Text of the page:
Vietnam is a party to various international treaties. Many of those contain important market entry commitments, National Treatment commitments or Most Favoured Nations Treatments commitments. Accordingly, international treaties sometimes play an important role in determining the rights and obligations of a foreign investor. However, when studying an international treaty, one should note the following:
· an international treaty can only be directly applied in Vietnam if the provisions of the relevant treaty are specific and clear enough and the Vietnamese Government decides to apply those provisions directly. Accordingly, until there is a specific law issued to implement an international treaty, Vietnamese authorities may decide not to apply an international treaty on the basis that such provisions are not specific and clear enough; and
· in case the provisions of an international treaty and the provisions of a domestic law are “different” on the same issue, the international treaty will prevail. It is not clear what constitutes a difference between an international treaty and a domestic law.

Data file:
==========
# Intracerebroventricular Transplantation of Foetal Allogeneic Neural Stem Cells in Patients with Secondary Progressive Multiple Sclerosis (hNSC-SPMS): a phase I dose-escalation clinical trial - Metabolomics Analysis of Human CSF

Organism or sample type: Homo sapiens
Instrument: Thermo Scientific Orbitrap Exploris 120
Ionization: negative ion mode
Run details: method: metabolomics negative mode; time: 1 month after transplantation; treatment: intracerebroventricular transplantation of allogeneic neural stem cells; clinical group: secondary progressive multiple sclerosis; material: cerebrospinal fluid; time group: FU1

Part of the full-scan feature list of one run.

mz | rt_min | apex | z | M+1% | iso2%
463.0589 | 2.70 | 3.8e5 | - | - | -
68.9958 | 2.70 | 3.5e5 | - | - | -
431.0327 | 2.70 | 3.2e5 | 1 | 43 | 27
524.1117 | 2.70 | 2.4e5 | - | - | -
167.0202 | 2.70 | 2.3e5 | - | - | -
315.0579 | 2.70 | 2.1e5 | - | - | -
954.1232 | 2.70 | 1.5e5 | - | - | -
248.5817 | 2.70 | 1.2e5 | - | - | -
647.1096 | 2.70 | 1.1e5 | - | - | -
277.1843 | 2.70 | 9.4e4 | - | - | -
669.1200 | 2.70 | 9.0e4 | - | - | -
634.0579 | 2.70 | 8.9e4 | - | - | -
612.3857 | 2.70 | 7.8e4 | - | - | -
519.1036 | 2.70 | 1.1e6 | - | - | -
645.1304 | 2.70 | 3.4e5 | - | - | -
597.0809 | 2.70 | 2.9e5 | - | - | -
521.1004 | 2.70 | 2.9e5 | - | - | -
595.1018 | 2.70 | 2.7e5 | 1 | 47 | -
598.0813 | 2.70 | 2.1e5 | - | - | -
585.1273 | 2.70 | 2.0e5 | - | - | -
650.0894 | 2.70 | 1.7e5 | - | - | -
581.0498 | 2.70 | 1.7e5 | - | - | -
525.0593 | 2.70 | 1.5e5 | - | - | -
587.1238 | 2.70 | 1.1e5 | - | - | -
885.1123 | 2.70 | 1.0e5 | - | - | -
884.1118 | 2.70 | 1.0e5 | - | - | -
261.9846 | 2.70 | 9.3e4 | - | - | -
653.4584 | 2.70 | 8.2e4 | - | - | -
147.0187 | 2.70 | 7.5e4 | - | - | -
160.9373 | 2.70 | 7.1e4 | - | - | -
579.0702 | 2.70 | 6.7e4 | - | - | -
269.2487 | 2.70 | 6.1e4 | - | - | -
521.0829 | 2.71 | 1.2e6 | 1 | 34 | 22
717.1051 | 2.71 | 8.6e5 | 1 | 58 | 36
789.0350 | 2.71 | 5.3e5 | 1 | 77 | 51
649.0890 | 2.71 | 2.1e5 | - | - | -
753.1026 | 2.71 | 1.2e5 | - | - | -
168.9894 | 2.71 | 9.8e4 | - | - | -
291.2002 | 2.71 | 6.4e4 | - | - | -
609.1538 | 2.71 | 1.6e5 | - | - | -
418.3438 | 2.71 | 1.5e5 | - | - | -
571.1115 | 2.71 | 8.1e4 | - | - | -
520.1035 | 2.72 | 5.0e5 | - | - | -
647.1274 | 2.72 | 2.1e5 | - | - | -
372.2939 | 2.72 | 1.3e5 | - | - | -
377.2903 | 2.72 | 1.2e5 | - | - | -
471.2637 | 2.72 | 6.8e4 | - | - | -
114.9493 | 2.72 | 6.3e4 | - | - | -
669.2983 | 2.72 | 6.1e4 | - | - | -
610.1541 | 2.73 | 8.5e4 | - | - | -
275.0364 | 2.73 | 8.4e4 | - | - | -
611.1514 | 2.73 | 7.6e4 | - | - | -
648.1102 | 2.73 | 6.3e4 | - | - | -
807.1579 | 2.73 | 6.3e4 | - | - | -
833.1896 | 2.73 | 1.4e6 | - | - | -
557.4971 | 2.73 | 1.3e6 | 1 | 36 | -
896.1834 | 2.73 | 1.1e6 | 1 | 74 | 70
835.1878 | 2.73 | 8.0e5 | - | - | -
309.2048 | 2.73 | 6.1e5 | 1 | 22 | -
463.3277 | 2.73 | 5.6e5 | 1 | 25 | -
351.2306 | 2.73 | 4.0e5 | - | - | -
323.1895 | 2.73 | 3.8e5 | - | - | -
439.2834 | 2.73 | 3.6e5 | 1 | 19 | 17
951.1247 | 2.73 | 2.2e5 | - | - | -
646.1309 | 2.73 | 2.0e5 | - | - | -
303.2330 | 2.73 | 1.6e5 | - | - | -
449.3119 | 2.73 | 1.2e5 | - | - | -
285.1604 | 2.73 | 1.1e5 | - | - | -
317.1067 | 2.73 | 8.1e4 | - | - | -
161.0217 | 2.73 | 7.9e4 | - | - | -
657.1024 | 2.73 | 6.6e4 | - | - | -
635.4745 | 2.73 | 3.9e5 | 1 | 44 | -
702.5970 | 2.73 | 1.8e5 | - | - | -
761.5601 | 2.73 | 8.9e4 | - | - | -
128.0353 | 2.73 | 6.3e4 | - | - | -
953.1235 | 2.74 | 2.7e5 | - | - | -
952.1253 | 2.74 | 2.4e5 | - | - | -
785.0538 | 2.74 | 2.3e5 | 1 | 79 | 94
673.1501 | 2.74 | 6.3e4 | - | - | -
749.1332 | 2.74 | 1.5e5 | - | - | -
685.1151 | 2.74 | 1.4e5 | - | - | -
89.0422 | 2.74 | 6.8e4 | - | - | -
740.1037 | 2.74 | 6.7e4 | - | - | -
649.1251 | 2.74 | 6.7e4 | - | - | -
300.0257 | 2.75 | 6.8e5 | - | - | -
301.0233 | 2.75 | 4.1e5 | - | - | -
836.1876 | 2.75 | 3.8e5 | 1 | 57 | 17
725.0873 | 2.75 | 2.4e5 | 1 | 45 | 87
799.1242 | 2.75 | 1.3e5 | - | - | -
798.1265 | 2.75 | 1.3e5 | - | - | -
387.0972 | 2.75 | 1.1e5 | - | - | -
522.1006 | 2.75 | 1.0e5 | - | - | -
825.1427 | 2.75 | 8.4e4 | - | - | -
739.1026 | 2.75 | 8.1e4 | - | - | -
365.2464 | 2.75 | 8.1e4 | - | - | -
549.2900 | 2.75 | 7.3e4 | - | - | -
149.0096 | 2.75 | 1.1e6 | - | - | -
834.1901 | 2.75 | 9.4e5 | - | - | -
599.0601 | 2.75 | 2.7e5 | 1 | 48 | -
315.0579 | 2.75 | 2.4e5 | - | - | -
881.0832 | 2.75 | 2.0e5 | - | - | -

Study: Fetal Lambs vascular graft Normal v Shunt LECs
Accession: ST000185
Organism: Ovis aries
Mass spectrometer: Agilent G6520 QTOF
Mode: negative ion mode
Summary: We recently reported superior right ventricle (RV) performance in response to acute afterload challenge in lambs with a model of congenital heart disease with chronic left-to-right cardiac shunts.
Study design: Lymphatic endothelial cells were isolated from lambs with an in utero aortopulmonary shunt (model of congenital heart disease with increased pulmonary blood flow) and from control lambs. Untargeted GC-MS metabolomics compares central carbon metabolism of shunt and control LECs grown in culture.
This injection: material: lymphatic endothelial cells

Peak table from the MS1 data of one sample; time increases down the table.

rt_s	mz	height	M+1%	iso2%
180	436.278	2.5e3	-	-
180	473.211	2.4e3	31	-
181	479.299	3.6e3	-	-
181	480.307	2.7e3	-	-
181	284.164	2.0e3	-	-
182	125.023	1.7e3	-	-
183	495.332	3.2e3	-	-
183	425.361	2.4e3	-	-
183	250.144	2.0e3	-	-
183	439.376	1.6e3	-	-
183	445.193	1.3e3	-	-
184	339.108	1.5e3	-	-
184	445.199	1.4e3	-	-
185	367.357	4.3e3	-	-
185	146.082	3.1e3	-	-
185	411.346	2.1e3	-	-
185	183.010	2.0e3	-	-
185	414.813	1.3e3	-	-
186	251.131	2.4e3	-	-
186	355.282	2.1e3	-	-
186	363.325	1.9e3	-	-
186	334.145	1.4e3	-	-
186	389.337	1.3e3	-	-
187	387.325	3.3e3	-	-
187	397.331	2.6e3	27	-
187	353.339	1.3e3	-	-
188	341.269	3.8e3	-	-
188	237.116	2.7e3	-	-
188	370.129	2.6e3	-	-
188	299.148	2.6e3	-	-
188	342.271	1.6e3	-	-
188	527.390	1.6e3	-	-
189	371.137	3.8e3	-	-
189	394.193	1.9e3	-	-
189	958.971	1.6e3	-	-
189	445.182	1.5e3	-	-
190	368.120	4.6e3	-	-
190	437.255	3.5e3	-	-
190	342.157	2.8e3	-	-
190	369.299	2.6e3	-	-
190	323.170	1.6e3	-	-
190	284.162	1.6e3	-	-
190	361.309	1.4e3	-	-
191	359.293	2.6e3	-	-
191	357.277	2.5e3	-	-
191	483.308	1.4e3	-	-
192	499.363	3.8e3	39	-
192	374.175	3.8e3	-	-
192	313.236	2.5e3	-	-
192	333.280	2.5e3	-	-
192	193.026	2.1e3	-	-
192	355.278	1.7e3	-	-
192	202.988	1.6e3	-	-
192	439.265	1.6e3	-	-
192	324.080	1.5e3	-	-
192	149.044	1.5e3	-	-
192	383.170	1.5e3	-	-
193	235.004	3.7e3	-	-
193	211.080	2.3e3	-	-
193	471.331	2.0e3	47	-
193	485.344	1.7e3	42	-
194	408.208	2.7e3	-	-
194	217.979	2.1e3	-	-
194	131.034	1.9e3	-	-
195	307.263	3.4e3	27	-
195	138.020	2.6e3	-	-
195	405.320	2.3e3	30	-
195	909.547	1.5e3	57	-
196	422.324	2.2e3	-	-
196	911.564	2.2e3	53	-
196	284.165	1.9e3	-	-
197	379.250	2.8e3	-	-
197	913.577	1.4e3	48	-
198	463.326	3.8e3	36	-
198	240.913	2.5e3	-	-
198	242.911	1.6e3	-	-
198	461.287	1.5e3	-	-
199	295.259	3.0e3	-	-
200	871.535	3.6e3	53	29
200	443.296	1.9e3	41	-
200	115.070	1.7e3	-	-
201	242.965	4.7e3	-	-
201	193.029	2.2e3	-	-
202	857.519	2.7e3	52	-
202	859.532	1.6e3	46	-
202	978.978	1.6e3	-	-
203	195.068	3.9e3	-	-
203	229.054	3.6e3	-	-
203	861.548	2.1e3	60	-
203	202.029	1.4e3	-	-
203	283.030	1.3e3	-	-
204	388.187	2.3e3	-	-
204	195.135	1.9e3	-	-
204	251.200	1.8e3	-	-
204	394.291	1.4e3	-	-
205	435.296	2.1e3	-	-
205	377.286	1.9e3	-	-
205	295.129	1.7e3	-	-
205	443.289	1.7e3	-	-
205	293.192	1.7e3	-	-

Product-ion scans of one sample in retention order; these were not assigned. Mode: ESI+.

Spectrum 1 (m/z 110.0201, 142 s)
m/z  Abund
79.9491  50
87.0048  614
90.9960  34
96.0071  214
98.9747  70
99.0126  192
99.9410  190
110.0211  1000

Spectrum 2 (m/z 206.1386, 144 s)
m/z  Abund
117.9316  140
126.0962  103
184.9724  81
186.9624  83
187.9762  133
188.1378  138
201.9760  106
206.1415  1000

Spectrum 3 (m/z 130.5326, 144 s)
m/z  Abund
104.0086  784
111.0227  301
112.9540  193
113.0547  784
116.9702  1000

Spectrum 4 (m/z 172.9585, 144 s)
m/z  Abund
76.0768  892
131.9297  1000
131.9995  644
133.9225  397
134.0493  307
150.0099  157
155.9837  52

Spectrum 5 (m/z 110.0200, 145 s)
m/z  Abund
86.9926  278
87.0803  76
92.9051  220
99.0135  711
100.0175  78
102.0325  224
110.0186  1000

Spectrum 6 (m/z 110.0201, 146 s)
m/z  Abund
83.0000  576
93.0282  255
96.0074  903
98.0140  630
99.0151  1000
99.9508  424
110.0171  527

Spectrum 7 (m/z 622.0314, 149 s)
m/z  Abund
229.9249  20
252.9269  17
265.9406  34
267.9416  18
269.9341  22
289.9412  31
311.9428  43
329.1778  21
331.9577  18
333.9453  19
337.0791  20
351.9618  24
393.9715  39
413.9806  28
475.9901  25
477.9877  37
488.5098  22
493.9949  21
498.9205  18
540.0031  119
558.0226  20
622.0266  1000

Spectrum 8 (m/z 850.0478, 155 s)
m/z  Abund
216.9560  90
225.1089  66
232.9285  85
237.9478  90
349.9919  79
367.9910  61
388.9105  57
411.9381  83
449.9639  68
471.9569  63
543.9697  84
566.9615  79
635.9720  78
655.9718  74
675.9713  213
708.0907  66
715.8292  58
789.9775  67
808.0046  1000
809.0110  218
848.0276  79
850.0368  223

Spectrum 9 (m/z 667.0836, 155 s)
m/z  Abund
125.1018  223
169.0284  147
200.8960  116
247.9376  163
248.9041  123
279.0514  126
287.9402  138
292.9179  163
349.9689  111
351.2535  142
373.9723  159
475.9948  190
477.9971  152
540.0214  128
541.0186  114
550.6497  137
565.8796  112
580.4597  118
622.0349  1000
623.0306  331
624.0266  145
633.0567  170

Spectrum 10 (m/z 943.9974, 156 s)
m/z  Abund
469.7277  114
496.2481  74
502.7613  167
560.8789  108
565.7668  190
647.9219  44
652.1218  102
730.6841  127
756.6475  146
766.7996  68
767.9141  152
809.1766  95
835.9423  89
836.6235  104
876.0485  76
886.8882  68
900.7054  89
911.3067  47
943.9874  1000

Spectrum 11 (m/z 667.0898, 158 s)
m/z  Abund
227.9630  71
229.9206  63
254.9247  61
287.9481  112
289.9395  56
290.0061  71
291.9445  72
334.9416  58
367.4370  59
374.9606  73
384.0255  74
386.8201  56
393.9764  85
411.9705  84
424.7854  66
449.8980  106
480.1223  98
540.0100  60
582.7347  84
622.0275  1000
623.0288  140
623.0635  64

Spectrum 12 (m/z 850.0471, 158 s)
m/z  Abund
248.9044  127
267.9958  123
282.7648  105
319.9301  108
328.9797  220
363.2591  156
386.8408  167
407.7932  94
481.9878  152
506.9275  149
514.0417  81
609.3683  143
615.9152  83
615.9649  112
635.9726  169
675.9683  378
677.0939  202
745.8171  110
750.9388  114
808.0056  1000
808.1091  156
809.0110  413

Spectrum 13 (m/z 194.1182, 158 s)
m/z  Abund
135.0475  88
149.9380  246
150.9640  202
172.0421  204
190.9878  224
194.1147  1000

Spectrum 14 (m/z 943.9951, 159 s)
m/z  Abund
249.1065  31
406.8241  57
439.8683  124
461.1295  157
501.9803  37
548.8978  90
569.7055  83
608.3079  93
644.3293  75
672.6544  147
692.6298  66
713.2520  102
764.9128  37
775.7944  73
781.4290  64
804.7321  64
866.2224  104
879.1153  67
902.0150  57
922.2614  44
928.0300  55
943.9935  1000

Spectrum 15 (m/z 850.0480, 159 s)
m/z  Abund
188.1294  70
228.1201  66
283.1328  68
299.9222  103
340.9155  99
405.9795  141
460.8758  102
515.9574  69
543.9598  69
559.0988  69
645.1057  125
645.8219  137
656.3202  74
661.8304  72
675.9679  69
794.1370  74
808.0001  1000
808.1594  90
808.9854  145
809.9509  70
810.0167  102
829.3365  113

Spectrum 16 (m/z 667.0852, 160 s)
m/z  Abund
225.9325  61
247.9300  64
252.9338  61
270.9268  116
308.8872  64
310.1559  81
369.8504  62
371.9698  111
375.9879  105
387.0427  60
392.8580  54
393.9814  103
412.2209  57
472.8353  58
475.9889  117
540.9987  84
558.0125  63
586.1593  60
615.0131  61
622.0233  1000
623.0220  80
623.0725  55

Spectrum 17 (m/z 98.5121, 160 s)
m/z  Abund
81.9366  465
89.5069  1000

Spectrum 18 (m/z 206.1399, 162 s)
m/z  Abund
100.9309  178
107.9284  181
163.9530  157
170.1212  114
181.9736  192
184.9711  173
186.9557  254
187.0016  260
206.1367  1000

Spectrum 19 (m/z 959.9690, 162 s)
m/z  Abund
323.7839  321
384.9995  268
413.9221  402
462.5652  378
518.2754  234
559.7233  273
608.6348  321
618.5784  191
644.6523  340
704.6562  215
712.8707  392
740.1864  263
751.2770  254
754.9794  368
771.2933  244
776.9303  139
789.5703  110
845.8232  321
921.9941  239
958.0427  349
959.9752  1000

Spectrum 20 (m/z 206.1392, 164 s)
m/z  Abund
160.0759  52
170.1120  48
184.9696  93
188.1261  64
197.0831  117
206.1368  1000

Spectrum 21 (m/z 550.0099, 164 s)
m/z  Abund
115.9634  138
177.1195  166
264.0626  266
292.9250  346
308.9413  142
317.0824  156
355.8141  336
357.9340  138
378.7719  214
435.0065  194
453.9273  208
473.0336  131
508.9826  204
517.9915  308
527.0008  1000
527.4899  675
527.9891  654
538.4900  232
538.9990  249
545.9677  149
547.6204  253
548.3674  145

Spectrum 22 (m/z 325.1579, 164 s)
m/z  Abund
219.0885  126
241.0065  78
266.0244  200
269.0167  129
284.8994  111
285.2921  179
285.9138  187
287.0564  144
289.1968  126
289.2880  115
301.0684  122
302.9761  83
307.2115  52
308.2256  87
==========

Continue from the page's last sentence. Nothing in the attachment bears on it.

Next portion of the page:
Usually, an international treaty is intended to provide for the minimum rights and benefits that Vietnam needs to provide to a foreign investor. Therefore, Vietnam should be free to issue a law, which contains better or broader rights and benefits. However, in some cases where domestic laws contain better and broader rights and benefits, the authority may still refuse to apply the domestic laws on the ground that they are “different” from the provisions of the relevant international treaty. A notable example is the view taken by the Working Group Implementing the Enterprise Law and the Investment Law (Working Group) about the applicability of Resolution 71/2006 on the voting and quorum thresholds of a joint stock company and a limited liability company (more on this tomorrow).